Tumor suppressor gene networks act to limit the growth of malignant tumors and can influence the response of tumors to conventional and targeted anticancer agents. Project 6 (Tumor Suppression) is interested in uncovering innate tumor suppressive mechanisms involved in coupling proliferation to apoptotic cell death, and determining how mutations that disable these safeguards influence tumorigenesis. We previously used the adenoviral E1A protein to demonstrate how oncogene-induced apoptosis can be activated and executed through p53-dependent and independent mechanisms. More recently, we used mouse models to establish the importance of oncogene-induced apoptosis in tumor suppression, and identified key apoptotic regulators whose activation or disruption cooperates with Myc during tumorigenesis. In addition, our project has developed some powerful tools to probe tumor suppressor gene networks in vivo, including chimeric mouse models of lymphoma and hepatocellular carcinoma, and in vivo RNAi technology to suppress gene function in a stable or reversible manner. Moving forward, we will continue to explore the underlying mechanisms of oncogene-induced apoptosis in vivo, now taking a comparative approach that examines Myc-induced tumorigenesis in a lymphoid and epithelial cancer, and exploiting rapid methods for identifying and characterizing crucial genes in tumor suppressor networks in vivo. First, we will characterize p53-dependent and independent components of oncogene-induced apoptotic programs and determine how they impact tumorigenesis in distinct tumor types. Second, we will explore how deregulated survival signaling through the PIS kinase pathway or via altered translational control evades oncogene-induced apoptosis and promotes tumorigenesis. Third, we will use conditional RNA interference technology to determine the role of p53 and p53 mutations in tumor maintenance. Finally, we will conduct high throughput genetic screens to identify components of tumor suppressor networks whose disruption promotes tumorigenesis in vivo. By understanding how oncogenes engage the apoptotic network and how tumor cells escape this process, we hope to produce new insights into the workings of innate tumor suppressor mechanisms and identify new drug targets and therapeutic approaches.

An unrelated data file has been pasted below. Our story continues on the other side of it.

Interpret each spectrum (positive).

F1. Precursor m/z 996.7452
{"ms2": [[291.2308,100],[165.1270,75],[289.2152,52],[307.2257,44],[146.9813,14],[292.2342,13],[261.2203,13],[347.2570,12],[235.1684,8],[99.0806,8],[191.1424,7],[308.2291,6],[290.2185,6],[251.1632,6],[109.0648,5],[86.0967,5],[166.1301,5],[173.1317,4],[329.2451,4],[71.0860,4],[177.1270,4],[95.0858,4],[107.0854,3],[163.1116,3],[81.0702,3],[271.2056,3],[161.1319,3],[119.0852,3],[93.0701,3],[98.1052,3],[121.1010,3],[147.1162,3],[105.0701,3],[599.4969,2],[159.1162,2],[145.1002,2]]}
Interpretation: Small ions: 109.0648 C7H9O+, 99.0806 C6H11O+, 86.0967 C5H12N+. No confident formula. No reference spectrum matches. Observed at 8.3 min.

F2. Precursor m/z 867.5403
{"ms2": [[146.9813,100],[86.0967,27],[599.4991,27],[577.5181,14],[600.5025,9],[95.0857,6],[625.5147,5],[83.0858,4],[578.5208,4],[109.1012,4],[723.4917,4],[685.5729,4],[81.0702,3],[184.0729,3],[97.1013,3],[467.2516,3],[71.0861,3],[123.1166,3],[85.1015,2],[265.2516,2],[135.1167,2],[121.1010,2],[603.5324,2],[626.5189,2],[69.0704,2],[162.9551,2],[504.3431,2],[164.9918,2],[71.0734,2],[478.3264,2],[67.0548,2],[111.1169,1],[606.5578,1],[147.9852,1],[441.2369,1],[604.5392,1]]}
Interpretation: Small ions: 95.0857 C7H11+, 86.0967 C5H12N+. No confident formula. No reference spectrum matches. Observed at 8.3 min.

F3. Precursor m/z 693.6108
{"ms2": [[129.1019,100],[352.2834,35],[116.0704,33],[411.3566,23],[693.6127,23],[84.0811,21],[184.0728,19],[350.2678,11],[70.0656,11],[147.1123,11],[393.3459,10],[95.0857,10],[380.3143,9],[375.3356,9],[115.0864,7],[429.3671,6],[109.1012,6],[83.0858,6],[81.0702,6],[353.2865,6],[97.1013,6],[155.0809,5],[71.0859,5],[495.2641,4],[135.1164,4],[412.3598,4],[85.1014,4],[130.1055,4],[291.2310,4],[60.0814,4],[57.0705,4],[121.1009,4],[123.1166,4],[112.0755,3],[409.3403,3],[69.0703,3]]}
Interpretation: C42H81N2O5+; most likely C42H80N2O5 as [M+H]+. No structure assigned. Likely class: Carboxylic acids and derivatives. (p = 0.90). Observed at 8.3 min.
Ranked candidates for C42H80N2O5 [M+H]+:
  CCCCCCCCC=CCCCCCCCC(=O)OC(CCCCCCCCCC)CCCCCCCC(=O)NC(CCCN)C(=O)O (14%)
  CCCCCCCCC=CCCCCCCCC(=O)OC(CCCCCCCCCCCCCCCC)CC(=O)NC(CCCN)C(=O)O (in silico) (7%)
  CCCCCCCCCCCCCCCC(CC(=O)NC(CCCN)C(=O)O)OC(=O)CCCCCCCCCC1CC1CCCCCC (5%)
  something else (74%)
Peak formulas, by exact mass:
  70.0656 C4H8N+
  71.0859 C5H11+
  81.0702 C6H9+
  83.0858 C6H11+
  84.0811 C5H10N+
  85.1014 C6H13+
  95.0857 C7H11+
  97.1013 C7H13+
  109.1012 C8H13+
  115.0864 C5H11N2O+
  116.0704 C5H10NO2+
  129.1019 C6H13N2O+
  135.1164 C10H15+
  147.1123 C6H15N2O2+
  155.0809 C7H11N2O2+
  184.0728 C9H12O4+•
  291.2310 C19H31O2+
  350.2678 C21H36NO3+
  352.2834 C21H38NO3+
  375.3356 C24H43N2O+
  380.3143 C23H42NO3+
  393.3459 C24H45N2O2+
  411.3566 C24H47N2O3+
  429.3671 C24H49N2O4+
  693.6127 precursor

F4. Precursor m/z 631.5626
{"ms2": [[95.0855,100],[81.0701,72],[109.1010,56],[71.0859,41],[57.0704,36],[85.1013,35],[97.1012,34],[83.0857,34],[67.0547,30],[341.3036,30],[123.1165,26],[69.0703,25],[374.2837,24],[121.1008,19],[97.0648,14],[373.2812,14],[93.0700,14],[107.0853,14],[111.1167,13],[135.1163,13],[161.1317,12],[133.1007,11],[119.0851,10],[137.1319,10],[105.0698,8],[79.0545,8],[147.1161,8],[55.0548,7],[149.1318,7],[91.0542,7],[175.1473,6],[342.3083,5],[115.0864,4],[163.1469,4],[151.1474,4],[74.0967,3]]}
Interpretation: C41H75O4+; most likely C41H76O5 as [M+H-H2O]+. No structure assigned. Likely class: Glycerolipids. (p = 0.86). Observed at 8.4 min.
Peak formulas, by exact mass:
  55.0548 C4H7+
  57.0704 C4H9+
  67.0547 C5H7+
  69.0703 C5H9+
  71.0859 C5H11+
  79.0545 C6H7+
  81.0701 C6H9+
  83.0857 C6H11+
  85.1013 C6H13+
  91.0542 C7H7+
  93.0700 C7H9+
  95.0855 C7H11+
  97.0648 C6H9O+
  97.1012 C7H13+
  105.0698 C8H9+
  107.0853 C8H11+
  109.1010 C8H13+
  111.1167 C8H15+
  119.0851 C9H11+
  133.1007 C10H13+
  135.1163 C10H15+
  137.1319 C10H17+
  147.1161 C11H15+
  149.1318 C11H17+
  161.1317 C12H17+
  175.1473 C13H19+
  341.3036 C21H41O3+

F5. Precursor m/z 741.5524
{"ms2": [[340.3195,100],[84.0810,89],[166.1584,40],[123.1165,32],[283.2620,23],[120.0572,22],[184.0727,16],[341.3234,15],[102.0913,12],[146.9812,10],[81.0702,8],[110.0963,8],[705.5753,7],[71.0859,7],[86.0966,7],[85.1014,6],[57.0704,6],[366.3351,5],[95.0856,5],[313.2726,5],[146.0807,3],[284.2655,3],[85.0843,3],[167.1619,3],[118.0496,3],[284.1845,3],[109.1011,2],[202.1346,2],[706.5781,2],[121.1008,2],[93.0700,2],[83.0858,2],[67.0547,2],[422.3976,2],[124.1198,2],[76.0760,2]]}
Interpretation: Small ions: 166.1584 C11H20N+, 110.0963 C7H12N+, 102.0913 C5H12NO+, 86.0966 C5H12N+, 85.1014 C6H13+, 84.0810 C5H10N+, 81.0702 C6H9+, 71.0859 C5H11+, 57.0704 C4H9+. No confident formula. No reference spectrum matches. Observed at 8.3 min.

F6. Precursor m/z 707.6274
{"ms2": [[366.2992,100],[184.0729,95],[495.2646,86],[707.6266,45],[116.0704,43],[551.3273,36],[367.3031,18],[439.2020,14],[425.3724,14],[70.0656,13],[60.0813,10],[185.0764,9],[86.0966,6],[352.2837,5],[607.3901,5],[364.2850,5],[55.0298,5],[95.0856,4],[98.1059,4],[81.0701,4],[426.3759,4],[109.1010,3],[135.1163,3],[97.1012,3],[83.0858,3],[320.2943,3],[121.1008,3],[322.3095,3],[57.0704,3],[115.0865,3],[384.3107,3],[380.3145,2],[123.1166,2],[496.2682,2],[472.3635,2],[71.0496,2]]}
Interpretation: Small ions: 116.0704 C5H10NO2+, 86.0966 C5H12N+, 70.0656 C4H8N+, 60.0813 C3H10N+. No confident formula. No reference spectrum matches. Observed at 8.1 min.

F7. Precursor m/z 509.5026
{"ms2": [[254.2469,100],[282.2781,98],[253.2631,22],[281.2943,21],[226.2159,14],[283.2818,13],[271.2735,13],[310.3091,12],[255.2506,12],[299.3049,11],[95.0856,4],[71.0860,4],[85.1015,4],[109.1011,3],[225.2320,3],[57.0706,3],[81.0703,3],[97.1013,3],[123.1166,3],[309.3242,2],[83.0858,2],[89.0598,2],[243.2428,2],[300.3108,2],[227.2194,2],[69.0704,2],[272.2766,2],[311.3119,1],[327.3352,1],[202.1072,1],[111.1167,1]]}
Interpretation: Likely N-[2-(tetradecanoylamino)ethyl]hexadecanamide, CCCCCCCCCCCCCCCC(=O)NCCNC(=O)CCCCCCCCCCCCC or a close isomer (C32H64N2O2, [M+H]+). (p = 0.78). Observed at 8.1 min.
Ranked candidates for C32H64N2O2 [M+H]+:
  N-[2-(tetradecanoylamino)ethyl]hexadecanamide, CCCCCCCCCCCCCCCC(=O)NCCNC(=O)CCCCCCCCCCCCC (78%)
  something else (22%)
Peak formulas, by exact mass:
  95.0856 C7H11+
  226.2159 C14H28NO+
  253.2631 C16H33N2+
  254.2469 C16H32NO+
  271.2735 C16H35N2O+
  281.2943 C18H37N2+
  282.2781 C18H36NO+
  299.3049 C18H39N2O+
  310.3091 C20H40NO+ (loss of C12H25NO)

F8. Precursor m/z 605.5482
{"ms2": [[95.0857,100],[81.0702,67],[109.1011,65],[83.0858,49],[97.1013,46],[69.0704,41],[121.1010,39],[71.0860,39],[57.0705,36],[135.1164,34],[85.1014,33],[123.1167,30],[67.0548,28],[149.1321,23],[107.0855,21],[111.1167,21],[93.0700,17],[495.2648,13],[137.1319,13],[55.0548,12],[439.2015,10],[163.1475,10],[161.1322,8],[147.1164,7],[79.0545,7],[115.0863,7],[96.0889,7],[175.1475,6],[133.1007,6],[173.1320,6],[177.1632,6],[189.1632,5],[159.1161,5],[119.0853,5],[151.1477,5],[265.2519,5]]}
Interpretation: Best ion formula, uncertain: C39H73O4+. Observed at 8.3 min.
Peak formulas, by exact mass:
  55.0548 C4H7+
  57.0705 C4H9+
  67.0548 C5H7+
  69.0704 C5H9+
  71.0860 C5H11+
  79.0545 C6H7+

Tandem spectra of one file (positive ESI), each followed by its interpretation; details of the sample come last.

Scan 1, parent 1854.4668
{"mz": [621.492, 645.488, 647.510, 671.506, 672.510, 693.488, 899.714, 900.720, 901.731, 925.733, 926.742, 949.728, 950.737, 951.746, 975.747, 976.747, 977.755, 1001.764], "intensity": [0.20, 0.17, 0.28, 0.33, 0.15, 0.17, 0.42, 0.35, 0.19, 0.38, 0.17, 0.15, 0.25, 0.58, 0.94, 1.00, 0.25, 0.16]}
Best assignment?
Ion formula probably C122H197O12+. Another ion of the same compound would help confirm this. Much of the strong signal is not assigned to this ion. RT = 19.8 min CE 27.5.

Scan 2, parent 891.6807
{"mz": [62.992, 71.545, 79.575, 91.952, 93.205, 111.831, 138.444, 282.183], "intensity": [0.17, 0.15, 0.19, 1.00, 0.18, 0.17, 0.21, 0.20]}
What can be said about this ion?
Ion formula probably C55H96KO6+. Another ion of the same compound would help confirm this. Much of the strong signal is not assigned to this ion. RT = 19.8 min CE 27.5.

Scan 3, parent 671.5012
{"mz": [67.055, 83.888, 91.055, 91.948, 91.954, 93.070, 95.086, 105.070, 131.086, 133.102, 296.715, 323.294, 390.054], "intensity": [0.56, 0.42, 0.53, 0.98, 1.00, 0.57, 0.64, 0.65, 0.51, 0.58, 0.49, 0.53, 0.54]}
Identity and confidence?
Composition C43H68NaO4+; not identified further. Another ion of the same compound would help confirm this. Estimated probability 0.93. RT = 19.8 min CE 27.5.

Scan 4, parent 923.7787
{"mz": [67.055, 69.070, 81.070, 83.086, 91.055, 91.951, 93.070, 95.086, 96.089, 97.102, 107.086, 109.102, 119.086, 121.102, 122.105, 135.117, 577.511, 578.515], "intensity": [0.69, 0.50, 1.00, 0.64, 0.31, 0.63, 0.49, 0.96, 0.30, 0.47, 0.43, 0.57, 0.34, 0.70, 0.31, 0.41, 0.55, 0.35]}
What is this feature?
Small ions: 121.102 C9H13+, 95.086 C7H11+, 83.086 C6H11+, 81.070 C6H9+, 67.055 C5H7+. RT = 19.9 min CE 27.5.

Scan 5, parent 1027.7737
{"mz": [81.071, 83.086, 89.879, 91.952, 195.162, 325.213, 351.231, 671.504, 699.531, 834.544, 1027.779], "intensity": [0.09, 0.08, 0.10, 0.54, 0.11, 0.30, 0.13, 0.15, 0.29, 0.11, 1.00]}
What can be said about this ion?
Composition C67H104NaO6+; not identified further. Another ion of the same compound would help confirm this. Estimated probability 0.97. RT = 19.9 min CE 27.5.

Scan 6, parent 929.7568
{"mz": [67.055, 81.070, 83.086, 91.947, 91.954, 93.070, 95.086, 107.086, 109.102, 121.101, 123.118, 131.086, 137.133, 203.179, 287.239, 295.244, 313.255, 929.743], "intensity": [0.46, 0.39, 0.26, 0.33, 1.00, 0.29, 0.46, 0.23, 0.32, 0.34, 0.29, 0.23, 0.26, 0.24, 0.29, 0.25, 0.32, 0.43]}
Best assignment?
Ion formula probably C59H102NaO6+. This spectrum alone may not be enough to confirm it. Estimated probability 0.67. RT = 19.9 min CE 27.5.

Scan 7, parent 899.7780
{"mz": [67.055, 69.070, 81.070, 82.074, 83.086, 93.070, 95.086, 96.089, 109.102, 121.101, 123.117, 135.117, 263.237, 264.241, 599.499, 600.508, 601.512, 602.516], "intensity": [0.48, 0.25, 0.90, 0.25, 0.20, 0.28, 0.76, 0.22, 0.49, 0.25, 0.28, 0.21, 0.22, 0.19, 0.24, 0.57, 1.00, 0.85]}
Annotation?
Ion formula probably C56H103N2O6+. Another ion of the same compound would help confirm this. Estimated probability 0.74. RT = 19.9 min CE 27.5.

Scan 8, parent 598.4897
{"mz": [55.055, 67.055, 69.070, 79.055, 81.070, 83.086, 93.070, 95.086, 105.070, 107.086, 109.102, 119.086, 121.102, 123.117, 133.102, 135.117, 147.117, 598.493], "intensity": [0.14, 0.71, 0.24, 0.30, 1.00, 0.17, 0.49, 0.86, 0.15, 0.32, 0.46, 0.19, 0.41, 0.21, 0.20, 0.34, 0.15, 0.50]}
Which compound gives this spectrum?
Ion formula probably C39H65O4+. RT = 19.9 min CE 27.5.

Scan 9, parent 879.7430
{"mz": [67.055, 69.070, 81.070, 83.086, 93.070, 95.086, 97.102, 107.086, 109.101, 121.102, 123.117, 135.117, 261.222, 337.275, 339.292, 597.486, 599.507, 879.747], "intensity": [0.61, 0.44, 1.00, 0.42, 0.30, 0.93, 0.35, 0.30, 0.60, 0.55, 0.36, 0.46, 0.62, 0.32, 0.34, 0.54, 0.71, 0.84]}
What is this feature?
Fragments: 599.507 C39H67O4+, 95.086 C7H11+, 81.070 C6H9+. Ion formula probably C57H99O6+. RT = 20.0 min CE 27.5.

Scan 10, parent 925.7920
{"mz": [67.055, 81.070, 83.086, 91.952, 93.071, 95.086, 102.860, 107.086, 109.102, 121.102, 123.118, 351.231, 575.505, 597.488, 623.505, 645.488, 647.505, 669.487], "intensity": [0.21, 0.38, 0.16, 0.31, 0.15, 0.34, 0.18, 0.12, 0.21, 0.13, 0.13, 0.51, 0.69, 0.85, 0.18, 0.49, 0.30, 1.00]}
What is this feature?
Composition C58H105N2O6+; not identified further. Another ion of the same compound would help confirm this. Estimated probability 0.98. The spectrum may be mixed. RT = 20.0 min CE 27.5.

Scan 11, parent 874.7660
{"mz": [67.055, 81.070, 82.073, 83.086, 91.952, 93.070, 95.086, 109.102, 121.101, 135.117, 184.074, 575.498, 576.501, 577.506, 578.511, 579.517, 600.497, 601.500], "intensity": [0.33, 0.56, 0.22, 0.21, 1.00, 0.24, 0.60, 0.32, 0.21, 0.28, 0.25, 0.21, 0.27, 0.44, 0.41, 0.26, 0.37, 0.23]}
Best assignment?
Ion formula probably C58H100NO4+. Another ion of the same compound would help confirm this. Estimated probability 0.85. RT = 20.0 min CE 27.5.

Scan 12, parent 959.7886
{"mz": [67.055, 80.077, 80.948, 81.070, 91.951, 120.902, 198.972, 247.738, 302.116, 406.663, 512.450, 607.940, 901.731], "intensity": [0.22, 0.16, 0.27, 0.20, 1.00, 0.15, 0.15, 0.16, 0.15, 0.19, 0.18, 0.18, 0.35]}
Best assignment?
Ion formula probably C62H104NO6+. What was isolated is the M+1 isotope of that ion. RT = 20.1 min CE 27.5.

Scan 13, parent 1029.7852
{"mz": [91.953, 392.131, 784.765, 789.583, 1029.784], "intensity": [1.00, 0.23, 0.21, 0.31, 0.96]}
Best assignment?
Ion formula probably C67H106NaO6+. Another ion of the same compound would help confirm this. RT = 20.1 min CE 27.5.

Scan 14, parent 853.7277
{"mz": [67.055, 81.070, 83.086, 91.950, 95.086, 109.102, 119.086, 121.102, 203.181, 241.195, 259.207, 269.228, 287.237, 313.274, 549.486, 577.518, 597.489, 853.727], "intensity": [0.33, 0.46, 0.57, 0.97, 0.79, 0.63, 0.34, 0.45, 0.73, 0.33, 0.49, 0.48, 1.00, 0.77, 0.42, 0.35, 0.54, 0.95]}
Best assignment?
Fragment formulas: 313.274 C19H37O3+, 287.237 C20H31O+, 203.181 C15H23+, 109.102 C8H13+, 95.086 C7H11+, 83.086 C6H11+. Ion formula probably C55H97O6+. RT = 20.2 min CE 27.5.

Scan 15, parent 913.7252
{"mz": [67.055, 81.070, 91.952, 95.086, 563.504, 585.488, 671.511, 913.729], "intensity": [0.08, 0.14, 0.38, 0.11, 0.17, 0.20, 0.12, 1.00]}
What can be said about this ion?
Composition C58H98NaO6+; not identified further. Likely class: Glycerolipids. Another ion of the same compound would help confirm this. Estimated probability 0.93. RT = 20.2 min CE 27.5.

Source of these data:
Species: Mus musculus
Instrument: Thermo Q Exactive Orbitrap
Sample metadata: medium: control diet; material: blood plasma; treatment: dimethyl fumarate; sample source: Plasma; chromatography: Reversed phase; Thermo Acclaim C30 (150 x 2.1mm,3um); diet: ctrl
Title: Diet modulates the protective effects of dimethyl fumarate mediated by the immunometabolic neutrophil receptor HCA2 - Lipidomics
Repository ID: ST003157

National Institute of Health (NIH)
National Cancer Institute (NCI)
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Cold Spring Harbor Laboratory
Cold Spring Harbor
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